Wednesday, November 2, 2011

Beardsley, Aubrey Vincent

The Slippers of Cinderella
Indian ink and wash
Private collection
(Beardsley illustration of a beautiful girl with long blond hair in an ornate dress standing out in the nighttime gardens.)

Aubrey Vincent Beardsley (1872 – 1898) was an English illustrator and author. His drawings, done in black ink and influenced by the style of Japanese woodcuts, emphasized the grotesque, the decadent, and the erotic.

He was a leading figure in the Aesthetic movement and his contribution to the development of the Art Nouveau was significant, despite the brevity of his career before his early death from tuberculosis at the age of 25 on 16 March 1898.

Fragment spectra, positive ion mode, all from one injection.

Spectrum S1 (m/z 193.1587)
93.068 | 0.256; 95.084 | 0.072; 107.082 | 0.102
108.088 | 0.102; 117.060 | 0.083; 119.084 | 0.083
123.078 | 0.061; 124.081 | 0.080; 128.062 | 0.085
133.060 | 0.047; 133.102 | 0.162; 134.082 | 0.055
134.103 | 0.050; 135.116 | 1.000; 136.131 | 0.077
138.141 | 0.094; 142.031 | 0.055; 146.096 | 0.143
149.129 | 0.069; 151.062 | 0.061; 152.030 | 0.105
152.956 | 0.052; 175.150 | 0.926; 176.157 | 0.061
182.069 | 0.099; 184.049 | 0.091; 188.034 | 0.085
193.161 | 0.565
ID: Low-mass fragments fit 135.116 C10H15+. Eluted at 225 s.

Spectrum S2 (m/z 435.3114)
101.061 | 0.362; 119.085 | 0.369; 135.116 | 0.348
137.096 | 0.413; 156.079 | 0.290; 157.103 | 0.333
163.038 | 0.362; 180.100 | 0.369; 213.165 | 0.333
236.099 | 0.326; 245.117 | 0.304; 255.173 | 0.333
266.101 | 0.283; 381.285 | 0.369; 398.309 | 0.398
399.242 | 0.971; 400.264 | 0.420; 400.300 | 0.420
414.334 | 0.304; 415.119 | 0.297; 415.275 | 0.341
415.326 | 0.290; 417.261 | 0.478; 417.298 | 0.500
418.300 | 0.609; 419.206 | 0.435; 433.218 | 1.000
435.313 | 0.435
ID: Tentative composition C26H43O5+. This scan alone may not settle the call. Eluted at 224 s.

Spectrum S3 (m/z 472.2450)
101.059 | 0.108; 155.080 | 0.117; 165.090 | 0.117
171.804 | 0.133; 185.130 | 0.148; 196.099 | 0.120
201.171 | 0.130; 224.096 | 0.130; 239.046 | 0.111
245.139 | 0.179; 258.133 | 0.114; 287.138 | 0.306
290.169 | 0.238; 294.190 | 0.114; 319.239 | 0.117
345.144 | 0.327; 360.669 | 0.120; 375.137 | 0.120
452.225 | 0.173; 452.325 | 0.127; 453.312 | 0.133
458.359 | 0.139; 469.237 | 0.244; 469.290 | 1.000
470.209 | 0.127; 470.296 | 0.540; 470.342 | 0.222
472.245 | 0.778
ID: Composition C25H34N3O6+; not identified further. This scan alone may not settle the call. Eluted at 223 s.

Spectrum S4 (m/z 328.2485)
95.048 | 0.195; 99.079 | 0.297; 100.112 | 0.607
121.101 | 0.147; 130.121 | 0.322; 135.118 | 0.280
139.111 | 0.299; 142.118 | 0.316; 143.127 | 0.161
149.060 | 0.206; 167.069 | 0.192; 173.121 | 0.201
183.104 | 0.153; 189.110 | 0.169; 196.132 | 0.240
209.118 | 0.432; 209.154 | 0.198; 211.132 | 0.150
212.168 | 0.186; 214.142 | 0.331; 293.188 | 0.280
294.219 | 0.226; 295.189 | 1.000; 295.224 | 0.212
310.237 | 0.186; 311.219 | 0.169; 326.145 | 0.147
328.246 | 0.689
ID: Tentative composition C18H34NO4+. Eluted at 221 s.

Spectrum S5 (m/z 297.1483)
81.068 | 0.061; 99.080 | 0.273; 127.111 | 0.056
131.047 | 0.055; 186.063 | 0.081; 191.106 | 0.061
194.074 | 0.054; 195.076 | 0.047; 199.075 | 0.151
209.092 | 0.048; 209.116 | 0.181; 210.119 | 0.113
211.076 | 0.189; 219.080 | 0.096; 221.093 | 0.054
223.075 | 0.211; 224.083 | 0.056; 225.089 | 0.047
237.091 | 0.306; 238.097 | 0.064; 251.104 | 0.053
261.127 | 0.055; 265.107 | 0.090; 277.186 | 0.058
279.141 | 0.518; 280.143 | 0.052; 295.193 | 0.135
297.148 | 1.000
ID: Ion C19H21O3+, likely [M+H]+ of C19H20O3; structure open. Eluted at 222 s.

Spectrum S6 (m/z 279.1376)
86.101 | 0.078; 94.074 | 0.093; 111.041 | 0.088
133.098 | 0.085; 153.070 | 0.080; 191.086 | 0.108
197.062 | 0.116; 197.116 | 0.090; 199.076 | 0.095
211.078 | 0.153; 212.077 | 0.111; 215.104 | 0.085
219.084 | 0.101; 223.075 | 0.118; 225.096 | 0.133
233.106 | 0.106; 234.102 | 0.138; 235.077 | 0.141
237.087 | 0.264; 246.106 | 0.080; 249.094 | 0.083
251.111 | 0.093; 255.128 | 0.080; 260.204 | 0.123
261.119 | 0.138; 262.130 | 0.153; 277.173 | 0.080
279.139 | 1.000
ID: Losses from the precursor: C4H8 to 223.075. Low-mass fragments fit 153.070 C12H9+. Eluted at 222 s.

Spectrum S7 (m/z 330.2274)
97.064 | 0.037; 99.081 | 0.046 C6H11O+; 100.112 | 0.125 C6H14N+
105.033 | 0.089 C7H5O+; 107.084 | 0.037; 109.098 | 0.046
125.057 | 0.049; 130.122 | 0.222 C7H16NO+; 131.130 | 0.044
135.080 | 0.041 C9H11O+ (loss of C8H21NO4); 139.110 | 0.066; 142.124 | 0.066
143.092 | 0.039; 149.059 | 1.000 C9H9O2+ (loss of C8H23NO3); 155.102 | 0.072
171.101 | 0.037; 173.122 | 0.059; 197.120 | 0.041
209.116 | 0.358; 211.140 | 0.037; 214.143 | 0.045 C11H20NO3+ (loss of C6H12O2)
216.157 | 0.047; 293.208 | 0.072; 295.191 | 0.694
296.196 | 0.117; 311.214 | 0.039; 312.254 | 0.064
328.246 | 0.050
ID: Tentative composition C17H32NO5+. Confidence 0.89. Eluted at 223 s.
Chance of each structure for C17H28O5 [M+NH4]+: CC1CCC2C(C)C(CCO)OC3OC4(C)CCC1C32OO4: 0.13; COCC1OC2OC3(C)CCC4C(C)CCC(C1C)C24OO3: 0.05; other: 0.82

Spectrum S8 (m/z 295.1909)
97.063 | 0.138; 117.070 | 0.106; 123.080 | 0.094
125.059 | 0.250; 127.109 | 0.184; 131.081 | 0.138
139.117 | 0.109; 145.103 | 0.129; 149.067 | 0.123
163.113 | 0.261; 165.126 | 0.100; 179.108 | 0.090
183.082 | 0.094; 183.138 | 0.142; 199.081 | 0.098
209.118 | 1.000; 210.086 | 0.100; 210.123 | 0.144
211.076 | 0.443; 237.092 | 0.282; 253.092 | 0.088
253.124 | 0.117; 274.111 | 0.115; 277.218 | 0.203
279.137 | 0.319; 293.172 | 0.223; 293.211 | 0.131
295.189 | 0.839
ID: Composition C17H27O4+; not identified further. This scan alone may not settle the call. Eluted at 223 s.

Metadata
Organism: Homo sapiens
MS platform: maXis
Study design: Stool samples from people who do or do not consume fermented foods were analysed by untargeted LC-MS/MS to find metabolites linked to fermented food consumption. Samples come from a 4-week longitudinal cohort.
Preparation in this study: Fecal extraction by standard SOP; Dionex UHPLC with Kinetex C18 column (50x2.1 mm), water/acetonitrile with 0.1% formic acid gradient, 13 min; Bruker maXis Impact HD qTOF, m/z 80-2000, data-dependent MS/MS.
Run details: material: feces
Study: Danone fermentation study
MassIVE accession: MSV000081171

Beardsley was a public as well as private eccentric. He said, "I have one aim—the grotesque. If I am not grotesque I am nothing." Oscar Wilde said he had "a face like a silver hatchet, and grass green hair." Beardsley was meticulous about his attire: dove-grey suits, hats, ties; yellow gloves. He would appear at his publisher's in a morning coat and patent leather pumps.
'His work shows a delicate sense of line, and a bold, decorative use of solid blacks, as well as an extraordinarily weird fancy and grotesque imagination, which seems occasionally inclined to run in a morbid direction. Although, as in the case of most artists, one can trace certain influences which have helped in the formation of their style, there can be no doubt of his individuality and power... there appears to be a strong mediaeval decorative feeling, mixed with a curious weird Japanese-like spirit of diablerie and grotesque, as of the opium-dream, about his work...' (Walter Crane 1845-1915)